8. Assessment of estuarine management measures
An assessment of ecosystem services in function of (estuarine) management can assist in the comparison of several development scenarios regarding efficiency, sustainability and equity. For a broad set of 38 selected TIDE measures, an explorative ES analysis was therefore performed to assess potential impact of the measures on ecosystem service supply. The separate results of this screening can be found in (see report “Managemen t measure analysis and comparison
”). It provides an immediate snapshot of expected increase or decrease in ES supplies by the different measures.
Additionally, knowing that potential interactions (see section 7) between ecosystem services take place (see sections 5.2, 5.4, 7) and measures differ in their expected impact on several ES (for detailed examples, see report “Management measure analysis and comparison
”), it is important to verify which ecosystem services supplies actually increase together and how this relates to the total supply. Therefore, we took the results from the measure-ES assessments and verified correlations between separate ES supply shifts and the total summed supply shift per measure (Figure 39, n=38).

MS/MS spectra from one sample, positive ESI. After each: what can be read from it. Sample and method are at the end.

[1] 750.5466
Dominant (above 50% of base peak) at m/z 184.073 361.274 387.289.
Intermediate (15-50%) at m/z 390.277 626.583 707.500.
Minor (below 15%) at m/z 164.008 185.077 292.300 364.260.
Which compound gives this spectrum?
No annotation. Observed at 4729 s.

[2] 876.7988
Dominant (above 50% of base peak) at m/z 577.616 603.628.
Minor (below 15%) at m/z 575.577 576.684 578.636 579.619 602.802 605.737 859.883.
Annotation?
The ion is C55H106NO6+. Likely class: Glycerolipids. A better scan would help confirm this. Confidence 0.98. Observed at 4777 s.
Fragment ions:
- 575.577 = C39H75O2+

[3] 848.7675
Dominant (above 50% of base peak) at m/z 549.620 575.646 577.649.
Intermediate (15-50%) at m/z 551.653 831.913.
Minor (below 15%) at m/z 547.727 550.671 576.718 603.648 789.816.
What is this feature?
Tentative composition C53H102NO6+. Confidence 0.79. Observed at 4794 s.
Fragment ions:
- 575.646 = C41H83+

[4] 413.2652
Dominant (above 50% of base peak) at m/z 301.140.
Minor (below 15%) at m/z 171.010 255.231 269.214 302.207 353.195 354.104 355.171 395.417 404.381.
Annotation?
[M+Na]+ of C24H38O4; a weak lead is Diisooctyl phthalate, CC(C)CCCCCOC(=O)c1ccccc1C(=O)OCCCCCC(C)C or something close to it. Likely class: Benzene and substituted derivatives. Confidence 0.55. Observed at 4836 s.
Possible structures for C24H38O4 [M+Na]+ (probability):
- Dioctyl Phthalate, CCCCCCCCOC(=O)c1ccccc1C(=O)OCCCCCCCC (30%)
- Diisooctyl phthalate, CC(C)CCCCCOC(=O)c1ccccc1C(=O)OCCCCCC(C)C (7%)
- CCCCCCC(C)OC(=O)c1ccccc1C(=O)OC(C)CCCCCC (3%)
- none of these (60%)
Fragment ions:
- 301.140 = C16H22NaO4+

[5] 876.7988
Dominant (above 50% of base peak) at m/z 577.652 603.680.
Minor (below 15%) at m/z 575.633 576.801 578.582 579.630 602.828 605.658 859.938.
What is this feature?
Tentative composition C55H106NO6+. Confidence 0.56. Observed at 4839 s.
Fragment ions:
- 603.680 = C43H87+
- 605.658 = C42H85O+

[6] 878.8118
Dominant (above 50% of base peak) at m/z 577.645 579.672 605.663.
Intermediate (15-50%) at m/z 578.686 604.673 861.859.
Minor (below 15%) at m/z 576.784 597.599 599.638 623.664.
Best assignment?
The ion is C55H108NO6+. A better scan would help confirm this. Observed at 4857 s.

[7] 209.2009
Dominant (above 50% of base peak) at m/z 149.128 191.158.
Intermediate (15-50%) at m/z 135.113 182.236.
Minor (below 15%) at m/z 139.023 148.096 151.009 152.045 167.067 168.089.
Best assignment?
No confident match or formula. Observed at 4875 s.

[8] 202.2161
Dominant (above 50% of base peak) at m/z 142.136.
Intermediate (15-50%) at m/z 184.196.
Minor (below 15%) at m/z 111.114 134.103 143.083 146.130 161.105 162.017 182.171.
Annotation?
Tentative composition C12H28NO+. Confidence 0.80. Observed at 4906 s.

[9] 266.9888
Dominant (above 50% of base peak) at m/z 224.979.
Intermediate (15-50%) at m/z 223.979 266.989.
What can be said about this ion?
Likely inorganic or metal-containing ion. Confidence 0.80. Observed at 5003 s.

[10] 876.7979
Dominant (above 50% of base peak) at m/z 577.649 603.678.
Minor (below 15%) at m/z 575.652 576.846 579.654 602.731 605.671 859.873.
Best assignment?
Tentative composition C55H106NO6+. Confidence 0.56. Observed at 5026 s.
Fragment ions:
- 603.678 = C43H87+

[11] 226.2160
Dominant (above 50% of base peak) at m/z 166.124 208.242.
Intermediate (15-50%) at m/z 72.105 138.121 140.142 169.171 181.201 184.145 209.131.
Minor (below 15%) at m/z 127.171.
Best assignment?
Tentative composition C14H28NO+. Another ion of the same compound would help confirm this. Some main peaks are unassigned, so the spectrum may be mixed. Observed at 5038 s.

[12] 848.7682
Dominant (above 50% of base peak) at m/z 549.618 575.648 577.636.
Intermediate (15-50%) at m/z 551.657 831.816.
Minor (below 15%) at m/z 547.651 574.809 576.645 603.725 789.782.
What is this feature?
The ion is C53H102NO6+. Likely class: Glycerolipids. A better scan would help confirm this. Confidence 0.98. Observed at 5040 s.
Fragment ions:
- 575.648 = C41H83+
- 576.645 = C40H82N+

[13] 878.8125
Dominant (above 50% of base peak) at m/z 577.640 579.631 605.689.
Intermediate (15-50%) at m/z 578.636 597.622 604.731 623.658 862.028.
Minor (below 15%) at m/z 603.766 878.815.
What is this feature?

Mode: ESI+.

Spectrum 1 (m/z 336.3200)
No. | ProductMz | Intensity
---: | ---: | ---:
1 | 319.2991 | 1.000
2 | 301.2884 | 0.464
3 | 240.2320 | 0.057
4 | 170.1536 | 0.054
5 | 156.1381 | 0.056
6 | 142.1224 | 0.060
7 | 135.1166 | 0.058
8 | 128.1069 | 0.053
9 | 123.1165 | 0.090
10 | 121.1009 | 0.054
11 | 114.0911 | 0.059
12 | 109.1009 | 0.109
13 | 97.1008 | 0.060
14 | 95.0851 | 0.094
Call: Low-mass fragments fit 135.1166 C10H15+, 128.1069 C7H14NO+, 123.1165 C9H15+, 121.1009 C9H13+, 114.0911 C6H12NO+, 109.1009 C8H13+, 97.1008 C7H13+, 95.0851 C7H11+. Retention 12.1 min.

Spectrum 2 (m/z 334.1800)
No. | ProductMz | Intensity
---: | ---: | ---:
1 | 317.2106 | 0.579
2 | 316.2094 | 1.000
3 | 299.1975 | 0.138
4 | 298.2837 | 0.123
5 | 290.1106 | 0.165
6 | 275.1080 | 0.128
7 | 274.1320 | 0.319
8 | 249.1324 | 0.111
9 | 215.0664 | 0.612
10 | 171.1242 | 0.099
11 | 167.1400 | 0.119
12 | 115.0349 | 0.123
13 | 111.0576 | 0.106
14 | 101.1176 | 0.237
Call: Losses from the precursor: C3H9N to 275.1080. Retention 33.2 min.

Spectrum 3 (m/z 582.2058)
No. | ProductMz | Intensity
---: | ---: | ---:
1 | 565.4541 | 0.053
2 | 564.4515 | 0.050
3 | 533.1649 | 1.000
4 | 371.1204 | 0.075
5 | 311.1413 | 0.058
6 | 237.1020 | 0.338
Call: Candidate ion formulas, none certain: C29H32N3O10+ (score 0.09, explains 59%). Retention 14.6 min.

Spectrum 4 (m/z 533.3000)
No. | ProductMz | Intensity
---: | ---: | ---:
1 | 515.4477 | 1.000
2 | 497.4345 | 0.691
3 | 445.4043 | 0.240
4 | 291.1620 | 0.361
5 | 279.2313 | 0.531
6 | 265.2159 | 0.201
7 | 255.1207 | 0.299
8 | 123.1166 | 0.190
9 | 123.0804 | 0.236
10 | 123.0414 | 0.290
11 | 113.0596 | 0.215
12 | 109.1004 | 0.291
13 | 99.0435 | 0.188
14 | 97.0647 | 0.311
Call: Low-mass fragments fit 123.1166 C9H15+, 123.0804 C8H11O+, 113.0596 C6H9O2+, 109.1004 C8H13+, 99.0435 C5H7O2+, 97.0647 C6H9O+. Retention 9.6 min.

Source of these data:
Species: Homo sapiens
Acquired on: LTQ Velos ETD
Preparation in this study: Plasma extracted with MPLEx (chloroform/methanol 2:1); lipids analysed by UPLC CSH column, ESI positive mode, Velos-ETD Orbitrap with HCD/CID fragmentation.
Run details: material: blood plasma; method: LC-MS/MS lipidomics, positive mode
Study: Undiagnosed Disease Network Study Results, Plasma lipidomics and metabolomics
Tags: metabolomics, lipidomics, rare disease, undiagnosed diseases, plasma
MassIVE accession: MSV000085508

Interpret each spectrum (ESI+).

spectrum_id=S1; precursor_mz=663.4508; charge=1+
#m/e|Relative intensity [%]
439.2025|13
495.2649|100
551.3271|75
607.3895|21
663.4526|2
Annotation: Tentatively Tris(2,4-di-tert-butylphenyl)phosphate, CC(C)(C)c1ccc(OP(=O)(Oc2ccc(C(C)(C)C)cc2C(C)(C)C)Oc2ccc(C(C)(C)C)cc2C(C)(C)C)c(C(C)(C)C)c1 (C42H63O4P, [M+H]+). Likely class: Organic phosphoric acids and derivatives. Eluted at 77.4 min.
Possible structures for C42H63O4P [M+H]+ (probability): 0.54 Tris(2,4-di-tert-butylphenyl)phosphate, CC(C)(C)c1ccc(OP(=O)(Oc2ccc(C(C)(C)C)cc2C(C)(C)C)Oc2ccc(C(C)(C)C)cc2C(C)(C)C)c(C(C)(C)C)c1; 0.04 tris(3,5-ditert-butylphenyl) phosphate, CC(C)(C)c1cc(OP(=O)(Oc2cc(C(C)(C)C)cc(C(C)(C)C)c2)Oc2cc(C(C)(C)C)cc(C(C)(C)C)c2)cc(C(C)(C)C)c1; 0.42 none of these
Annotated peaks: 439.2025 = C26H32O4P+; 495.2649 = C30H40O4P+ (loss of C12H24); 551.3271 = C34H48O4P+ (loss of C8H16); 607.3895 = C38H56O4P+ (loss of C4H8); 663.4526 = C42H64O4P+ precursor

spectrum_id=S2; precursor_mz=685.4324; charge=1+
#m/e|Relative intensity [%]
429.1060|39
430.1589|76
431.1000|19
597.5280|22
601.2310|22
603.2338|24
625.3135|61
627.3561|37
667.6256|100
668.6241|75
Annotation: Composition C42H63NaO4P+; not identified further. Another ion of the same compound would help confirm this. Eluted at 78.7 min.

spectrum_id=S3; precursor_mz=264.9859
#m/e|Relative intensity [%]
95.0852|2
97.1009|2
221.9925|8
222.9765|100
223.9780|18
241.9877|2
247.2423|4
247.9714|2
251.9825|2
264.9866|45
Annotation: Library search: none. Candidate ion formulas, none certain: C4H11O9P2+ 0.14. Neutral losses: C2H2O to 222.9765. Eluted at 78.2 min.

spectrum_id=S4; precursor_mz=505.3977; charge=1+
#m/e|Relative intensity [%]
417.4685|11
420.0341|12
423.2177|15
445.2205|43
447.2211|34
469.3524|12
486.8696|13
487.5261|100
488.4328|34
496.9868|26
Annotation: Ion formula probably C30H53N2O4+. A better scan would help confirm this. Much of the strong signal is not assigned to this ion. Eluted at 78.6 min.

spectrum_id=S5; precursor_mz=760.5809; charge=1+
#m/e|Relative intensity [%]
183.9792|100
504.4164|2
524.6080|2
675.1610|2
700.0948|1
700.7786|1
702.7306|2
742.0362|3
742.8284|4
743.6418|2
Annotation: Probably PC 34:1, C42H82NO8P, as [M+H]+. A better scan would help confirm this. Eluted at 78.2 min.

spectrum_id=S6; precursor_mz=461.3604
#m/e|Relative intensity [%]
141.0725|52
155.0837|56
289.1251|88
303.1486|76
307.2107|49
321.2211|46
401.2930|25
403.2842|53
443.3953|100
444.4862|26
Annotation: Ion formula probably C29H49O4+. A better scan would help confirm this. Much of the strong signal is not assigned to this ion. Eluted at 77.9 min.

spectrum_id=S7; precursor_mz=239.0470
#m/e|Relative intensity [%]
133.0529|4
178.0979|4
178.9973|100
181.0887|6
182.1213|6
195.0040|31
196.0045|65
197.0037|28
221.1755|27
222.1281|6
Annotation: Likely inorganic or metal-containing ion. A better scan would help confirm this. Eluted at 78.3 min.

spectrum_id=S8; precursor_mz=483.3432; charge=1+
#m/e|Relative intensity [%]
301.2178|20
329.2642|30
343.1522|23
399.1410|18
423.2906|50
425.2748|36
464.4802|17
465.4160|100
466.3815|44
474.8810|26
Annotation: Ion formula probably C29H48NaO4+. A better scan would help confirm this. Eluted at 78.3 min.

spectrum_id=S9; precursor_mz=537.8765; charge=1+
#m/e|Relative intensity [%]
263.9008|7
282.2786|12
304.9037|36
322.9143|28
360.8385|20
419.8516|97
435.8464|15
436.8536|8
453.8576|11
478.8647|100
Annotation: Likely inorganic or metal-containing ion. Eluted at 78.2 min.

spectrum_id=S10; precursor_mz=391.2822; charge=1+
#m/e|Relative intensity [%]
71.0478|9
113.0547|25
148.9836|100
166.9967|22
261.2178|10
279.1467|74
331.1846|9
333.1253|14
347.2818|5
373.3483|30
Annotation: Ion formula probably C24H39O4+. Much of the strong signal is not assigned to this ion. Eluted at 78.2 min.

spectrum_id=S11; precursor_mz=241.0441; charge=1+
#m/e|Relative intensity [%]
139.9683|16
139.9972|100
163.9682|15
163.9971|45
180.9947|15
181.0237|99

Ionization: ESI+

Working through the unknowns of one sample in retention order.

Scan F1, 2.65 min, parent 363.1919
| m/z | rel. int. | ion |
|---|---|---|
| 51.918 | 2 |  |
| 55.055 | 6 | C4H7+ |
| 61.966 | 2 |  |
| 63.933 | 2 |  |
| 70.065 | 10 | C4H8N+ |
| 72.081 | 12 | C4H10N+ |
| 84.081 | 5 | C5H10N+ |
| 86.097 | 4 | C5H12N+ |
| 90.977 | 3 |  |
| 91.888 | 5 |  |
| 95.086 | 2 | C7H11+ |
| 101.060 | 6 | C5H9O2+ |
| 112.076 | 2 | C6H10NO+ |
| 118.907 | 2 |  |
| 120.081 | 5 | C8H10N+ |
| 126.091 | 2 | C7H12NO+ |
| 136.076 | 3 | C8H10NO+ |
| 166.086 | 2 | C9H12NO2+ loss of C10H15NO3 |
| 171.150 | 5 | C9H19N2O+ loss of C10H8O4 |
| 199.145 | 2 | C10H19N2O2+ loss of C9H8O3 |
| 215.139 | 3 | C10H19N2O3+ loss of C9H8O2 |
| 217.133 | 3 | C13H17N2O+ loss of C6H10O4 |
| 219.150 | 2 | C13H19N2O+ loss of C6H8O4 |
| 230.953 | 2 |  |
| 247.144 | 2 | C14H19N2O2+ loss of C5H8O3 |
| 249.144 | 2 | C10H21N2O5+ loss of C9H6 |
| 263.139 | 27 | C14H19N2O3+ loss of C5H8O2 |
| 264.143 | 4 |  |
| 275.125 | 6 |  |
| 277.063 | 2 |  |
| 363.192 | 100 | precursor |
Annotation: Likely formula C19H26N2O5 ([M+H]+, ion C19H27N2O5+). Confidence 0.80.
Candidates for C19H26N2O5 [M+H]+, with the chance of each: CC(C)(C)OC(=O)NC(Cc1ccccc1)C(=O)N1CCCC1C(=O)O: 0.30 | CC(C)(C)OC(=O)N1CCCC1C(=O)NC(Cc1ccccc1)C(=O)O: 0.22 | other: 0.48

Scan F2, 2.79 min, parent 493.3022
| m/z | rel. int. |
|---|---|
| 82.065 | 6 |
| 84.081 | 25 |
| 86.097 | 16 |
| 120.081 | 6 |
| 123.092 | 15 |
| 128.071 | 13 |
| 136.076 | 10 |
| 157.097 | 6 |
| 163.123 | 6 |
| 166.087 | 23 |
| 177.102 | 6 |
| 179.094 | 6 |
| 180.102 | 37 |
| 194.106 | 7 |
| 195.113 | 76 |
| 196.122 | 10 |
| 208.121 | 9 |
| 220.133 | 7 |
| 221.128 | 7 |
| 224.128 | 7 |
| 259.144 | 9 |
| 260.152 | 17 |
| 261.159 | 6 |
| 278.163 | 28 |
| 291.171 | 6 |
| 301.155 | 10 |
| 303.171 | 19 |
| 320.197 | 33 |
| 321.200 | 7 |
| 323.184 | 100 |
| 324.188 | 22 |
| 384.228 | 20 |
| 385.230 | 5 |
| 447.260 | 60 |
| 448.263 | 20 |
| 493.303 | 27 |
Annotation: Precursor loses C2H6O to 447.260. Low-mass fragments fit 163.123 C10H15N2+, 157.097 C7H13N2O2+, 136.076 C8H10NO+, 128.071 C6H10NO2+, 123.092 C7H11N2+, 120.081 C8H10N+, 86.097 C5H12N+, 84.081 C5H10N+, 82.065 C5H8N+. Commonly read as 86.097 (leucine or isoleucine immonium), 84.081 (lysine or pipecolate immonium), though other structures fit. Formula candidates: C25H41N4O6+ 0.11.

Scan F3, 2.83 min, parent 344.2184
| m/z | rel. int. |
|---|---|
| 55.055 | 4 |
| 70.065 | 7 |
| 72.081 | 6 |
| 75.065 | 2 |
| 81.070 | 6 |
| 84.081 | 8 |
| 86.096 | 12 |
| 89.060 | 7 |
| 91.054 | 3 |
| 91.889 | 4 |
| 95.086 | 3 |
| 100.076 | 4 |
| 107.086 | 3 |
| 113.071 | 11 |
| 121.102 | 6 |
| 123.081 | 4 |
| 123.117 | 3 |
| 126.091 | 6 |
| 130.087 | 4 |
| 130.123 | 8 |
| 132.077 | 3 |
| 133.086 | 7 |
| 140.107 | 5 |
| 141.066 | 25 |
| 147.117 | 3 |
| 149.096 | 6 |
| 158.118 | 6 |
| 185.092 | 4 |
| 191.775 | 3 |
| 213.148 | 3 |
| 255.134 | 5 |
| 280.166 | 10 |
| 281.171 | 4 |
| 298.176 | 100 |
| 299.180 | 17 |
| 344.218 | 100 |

This correlation demonstrates that supporting / habitat service (“biodiversity”) increases have the highest significant correlations with the increase of total bundle supply, followed by aesthetic information and a selection of regulating and cultural services. This suggest that estuarine measures aimed at restoring or developing habitat / supporting services effectively yield high ecosystem service benefits and are highly synergetic. From all other correlations, none were significant within these selection of measures, which indicates effective trade-offs persist. The absence of significant negative correlations between increased service supply within the measures reflects the selection of the 38 measures, which mostly consisted in biodiversity and regulating service targeted measures and less in direct provisioning service increasing measures.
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